Amidst fast technological change, constant disruption and the ever-growing digital skills gap, what will Gen Z bring to the tech industry? Georgie Barrat explores.
Type the word ‘millennials’ into Google and you’ll be greeted with a scathing stereotype. “Brash”, “narcissistic”, “job-hopping”, “self-entitled”, are just some of the characteristics that, unfairly or not, have been assigned to this generation.
Despite the unflattering portrayal, the tech sector has an especially keen interest in Generation Y. Born broadly between 1980 and 1994, they are the first generation that has grown up with computers and are the pioneers of technological change, counting the likes of Mark Zuckerberg amongst them.
With the digital skills gap becoming ever increasingly acute, how to attract, retain and communicate with millennials has become an industry obsession.
A new cohort
That, however, may soon change. A whole new cohort is coming of age – Generation Z. This generation, the oldest of which are around 22, is increasingly shunning the expense of University and heading straight into the workplace.
Permanently switched on, multi-tasking on multi-screens, this subset is primed to become the next dominant workforce in the tech sector.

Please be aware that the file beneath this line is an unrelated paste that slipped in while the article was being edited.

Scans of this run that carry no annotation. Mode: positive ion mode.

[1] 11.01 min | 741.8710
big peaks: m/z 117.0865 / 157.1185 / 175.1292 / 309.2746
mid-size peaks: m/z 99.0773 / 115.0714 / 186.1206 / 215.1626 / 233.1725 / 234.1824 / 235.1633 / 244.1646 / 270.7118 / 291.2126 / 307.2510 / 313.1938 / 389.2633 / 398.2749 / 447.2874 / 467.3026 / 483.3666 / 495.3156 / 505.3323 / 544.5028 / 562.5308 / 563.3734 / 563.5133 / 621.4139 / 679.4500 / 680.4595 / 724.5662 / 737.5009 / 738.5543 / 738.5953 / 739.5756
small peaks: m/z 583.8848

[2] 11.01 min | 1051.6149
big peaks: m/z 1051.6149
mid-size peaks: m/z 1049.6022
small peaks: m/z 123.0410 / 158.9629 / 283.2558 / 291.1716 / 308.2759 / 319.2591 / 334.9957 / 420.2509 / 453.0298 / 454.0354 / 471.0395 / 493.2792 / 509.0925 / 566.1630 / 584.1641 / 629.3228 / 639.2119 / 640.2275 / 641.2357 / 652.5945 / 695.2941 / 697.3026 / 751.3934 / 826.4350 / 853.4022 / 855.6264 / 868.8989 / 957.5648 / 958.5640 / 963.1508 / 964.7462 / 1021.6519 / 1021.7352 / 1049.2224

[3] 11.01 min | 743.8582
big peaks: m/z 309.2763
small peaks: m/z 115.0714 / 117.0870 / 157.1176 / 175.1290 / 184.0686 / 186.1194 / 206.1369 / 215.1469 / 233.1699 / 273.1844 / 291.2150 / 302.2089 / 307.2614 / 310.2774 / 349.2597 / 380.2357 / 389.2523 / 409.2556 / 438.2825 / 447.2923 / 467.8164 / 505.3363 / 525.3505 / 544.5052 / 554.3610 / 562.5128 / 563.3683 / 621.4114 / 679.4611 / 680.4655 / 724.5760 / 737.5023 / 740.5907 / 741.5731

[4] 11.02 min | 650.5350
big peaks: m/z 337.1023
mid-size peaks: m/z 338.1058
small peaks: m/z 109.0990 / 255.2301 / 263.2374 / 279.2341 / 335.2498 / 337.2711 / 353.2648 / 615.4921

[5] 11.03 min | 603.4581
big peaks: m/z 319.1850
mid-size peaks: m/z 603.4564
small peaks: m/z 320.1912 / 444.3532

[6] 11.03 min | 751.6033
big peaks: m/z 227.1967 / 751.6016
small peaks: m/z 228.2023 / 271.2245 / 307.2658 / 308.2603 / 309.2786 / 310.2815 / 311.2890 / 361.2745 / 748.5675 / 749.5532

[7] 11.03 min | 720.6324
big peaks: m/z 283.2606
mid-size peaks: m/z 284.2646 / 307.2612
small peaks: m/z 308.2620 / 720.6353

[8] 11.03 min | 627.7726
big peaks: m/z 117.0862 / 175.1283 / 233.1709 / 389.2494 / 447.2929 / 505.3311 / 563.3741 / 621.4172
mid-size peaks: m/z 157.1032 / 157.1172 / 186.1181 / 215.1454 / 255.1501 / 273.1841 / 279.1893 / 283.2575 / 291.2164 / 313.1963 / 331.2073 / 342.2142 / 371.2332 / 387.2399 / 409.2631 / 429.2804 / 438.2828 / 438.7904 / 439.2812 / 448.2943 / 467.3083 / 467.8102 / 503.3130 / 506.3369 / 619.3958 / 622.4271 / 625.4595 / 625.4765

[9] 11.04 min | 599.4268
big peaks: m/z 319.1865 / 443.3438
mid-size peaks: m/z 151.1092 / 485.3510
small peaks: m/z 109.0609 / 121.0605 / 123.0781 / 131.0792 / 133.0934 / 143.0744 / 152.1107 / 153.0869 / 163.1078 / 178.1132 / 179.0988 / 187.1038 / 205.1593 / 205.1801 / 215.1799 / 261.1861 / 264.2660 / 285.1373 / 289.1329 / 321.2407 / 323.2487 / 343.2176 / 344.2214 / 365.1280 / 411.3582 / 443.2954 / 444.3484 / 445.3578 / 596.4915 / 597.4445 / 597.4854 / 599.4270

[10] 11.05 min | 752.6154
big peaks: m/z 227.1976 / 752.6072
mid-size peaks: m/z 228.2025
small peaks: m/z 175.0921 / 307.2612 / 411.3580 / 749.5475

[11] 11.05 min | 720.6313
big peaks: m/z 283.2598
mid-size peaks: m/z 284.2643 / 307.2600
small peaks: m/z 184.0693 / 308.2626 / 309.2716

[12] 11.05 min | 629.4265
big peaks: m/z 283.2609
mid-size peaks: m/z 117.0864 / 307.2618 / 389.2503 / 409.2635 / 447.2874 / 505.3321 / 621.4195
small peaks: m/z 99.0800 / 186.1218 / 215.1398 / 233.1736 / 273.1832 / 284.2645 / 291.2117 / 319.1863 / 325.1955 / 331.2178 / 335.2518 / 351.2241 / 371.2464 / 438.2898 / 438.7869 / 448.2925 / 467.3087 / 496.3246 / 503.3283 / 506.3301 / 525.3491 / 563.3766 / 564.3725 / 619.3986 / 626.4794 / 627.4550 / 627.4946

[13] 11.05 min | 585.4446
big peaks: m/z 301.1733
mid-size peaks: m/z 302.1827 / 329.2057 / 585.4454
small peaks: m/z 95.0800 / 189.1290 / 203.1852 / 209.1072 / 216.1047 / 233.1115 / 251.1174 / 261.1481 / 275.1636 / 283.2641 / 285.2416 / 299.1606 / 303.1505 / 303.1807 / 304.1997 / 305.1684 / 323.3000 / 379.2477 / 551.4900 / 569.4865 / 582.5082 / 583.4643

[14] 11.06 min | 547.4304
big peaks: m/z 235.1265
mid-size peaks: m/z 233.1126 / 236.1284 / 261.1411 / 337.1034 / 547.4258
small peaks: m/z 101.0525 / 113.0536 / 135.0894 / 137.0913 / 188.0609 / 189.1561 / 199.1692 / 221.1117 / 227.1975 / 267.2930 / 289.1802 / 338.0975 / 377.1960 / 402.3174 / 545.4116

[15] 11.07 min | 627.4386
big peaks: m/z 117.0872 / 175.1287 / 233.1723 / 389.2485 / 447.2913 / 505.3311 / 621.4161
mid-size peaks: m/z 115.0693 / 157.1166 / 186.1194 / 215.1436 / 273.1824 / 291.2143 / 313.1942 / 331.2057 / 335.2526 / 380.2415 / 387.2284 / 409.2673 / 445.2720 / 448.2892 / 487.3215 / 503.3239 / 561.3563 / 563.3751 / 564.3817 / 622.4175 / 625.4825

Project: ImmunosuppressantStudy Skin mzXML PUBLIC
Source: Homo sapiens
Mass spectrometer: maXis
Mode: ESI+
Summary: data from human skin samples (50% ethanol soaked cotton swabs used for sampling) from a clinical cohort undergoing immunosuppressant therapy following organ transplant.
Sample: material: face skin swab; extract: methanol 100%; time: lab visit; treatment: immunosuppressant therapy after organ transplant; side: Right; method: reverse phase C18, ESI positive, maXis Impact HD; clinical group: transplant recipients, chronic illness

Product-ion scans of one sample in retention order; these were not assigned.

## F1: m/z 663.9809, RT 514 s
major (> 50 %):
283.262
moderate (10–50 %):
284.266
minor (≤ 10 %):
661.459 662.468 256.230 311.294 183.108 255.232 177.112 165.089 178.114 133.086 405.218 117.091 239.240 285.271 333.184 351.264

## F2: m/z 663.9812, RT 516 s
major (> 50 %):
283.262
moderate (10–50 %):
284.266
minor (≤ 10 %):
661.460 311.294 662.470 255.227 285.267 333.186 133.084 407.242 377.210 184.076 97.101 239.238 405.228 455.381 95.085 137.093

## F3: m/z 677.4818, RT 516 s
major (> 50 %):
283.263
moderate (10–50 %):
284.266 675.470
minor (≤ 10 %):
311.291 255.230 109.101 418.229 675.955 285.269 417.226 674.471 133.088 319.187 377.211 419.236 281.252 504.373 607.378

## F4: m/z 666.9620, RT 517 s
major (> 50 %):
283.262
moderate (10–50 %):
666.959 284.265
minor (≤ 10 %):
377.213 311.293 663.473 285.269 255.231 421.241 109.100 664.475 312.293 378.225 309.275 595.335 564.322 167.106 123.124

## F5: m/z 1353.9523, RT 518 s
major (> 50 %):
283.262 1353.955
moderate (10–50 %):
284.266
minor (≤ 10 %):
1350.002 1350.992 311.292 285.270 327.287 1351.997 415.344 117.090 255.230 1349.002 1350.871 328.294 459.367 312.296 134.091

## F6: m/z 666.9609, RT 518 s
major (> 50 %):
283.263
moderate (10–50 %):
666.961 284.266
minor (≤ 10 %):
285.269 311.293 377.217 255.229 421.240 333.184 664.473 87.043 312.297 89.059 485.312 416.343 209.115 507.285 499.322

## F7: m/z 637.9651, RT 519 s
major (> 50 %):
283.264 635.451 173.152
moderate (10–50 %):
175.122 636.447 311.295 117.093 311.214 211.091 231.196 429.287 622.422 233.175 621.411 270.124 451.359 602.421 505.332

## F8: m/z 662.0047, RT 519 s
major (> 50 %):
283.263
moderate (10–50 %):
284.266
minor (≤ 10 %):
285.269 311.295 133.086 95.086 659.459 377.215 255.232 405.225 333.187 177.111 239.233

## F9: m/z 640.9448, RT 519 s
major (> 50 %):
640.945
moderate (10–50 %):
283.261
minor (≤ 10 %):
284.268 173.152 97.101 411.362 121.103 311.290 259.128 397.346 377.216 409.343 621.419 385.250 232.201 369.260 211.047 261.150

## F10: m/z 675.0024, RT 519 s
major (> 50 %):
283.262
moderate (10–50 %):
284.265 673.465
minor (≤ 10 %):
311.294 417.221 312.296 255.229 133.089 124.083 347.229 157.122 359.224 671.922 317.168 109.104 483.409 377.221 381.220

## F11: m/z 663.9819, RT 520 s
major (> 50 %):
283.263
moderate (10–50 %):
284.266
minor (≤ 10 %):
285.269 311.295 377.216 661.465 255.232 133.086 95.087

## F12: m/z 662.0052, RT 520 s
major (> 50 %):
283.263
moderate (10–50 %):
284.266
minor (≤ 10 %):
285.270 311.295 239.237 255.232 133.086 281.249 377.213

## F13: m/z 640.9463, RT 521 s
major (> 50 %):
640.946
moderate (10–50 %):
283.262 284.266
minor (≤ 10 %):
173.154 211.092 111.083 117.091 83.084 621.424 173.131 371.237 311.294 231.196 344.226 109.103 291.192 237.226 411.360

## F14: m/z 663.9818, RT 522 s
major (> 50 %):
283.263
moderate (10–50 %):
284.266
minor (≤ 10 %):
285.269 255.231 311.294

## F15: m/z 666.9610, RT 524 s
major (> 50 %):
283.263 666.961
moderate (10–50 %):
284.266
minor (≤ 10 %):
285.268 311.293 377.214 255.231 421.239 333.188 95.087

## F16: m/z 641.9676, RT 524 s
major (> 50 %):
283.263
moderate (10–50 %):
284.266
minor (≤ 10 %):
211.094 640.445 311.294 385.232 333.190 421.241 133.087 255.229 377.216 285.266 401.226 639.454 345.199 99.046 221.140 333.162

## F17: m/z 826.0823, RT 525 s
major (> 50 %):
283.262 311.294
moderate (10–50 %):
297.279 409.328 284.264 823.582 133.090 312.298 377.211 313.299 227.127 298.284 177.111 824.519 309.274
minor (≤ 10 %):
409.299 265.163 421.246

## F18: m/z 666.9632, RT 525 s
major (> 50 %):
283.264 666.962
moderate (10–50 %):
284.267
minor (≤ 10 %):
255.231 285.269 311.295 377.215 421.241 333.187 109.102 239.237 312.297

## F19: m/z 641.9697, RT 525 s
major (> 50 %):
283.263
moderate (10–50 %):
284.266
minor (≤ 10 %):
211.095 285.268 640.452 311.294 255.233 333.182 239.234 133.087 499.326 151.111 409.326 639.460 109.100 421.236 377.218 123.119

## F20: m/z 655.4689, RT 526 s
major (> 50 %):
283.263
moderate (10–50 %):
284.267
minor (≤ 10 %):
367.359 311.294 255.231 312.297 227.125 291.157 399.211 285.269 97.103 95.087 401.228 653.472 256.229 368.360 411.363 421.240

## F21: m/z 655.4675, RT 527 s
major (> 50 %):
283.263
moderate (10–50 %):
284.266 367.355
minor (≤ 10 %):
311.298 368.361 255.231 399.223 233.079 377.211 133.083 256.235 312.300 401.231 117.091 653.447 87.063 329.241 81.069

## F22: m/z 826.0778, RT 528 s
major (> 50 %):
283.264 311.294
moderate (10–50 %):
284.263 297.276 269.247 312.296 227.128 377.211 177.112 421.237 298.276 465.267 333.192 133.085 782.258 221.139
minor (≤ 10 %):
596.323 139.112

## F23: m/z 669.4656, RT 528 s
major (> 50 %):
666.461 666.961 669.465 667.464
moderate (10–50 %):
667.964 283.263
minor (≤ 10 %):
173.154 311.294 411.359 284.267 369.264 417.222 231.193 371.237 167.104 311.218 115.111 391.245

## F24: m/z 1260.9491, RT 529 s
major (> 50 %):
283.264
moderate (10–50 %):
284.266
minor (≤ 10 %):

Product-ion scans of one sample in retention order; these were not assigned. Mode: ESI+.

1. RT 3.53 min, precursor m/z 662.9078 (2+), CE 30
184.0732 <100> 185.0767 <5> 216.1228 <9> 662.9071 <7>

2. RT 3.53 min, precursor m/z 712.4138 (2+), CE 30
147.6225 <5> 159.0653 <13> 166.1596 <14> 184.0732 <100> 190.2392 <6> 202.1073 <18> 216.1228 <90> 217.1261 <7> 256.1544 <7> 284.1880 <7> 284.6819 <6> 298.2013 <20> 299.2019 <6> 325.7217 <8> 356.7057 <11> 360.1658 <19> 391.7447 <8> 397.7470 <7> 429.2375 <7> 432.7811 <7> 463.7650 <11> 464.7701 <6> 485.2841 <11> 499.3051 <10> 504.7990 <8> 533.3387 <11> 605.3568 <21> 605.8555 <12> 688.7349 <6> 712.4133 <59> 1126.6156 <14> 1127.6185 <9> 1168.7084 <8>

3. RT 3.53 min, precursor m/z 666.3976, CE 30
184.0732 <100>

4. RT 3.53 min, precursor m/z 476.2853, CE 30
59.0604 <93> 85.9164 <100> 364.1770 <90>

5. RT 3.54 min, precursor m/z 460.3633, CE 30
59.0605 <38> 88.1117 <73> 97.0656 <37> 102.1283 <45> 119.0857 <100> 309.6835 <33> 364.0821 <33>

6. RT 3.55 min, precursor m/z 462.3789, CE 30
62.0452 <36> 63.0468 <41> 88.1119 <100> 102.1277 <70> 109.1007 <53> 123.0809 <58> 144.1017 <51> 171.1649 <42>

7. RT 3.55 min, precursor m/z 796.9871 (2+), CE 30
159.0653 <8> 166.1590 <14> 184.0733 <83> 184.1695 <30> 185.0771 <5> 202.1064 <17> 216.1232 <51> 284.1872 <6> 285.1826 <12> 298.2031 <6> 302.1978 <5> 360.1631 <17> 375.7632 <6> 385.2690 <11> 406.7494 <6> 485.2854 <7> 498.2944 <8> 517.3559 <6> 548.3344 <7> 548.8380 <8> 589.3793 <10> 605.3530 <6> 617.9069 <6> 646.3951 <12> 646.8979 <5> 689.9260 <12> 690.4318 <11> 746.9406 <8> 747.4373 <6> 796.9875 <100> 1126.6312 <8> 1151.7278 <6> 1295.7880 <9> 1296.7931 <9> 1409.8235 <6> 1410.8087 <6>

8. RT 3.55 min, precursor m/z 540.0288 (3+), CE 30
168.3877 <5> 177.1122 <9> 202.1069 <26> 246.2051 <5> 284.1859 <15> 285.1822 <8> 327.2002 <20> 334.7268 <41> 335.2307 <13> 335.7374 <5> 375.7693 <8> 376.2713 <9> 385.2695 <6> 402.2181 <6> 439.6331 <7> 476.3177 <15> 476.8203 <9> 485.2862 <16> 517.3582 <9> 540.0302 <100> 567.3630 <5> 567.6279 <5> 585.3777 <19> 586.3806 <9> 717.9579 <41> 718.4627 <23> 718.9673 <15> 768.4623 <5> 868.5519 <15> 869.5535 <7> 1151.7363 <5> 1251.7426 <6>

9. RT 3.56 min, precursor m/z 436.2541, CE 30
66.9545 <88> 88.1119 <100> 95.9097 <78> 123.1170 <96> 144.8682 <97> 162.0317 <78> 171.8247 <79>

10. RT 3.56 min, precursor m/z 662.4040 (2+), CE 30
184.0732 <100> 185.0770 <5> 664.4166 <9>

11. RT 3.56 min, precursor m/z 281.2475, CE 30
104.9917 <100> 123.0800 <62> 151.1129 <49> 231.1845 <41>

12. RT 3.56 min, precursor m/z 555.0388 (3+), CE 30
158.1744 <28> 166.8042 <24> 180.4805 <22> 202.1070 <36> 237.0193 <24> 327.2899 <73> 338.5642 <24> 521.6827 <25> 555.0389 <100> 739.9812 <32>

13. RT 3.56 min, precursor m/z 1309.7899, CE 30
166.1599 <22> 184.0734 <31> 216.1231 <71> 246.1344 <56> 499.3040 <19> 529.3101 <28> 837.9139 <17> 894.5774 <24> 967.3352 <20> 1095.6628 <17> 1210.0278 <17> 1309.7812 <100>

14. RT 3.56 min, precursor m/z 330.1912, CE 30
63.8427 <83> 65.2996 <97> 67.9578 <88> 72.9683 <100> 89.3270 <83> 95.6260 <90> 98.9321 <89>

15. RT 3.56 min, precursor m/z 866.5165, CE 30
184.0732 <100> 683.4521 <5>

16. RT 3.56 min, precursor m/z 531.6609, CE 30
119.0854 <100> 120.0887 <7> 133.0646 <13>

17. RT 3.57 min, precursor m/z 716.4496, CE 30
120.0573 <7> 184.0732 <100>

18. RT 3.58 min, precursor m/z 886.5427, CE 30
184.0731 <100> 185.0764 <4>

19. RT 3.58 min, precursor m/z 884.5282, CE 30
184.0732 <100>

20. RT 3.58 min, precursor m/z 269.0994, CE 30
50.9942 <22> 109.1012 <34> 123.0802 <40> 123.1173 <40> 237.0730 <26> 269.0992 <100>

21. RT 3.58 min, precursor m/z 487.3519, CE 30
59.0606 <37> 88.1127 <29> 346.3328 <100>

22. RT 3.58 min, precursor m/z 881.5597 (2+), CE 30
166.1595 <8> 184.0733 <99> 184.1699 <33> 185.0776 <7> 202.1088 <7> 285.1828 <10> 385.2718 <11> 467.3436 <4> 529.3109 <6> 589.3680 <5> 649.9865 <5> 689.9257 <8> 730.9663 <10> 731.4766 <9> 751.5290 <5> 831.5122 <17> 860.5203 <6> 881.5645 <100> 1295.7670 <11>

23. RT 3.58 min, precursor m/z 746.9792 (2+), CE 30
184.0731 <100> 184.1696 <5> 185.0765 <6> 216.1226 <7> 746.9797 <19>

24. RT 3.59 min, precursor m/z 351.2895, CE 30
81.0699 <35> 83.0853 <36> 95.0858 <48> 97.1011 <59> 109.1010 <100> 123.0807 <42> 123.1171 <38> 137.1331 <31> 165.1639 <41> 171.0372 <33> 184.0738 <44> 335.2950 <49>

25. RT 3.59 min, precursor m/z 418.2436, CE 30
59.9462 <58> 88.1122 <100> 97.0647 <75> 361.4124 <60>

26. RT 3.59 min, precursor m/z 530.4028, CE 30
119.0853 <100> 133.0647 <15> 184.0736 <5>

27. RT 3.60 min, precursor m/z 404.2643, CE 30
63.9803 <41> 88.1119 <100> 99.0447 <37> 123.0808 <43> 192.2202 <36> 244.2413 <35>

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Executives may have spent the last decade trying to work in harmony with millennials, now they must acclimatise to the younger and even larger Generation Z. So how will this new cohort behave?
While there are clear limitations to shoehorning millions of people into an archetype, there are some key cultural distinctions that forecasters are beginning to pinpoint.
The first one, and most fundamental to the tech industry, is that they are true digi-natives.
While millennials may have grown-up on a diet of MSN and iPods, this younger cohort can’t remember a time before smartphones. Technology isn’t a brand name or destination (“the internet”), it just is.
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A recent study by Lucozade dubbed them “self-starters, not selfie-takers”. Technology has enabled them to create brands, sell products and self-publish books, all from the comfort of their bedrooms. Combine this self-propelling creativity with their digital insight and coding skills, and you get an explosive formula, ripe for creating, making and inventing.
This mindset spells good news when it comes to finding talent to fill the UK’s digital skills black hole. However, it does come with other drawbacks.
“The fact that they want to do things on their terms will drive culture change, but they need to be careful they don’t place too much pressure and demand on businesses,” warns Laura Stembridge, founder of the millennial networking platform Jambo.
“If they’re on their phones for half an hour a day and want flexible working
hours, there could become a point when business will say, ‘enough is enough’.”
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A trope that often rears itself when talking about millennials is their air of self-entitlement. Commentators blame their mollycoddled 90’s upbringing for giving them lofty and idealistic goals.
“Millennials got so many participation trophies growing up that a recent study showed that 40% believe they should be promoted every two years, regardless of performance,” wrote Joel Stein in a contentious Time magazine article.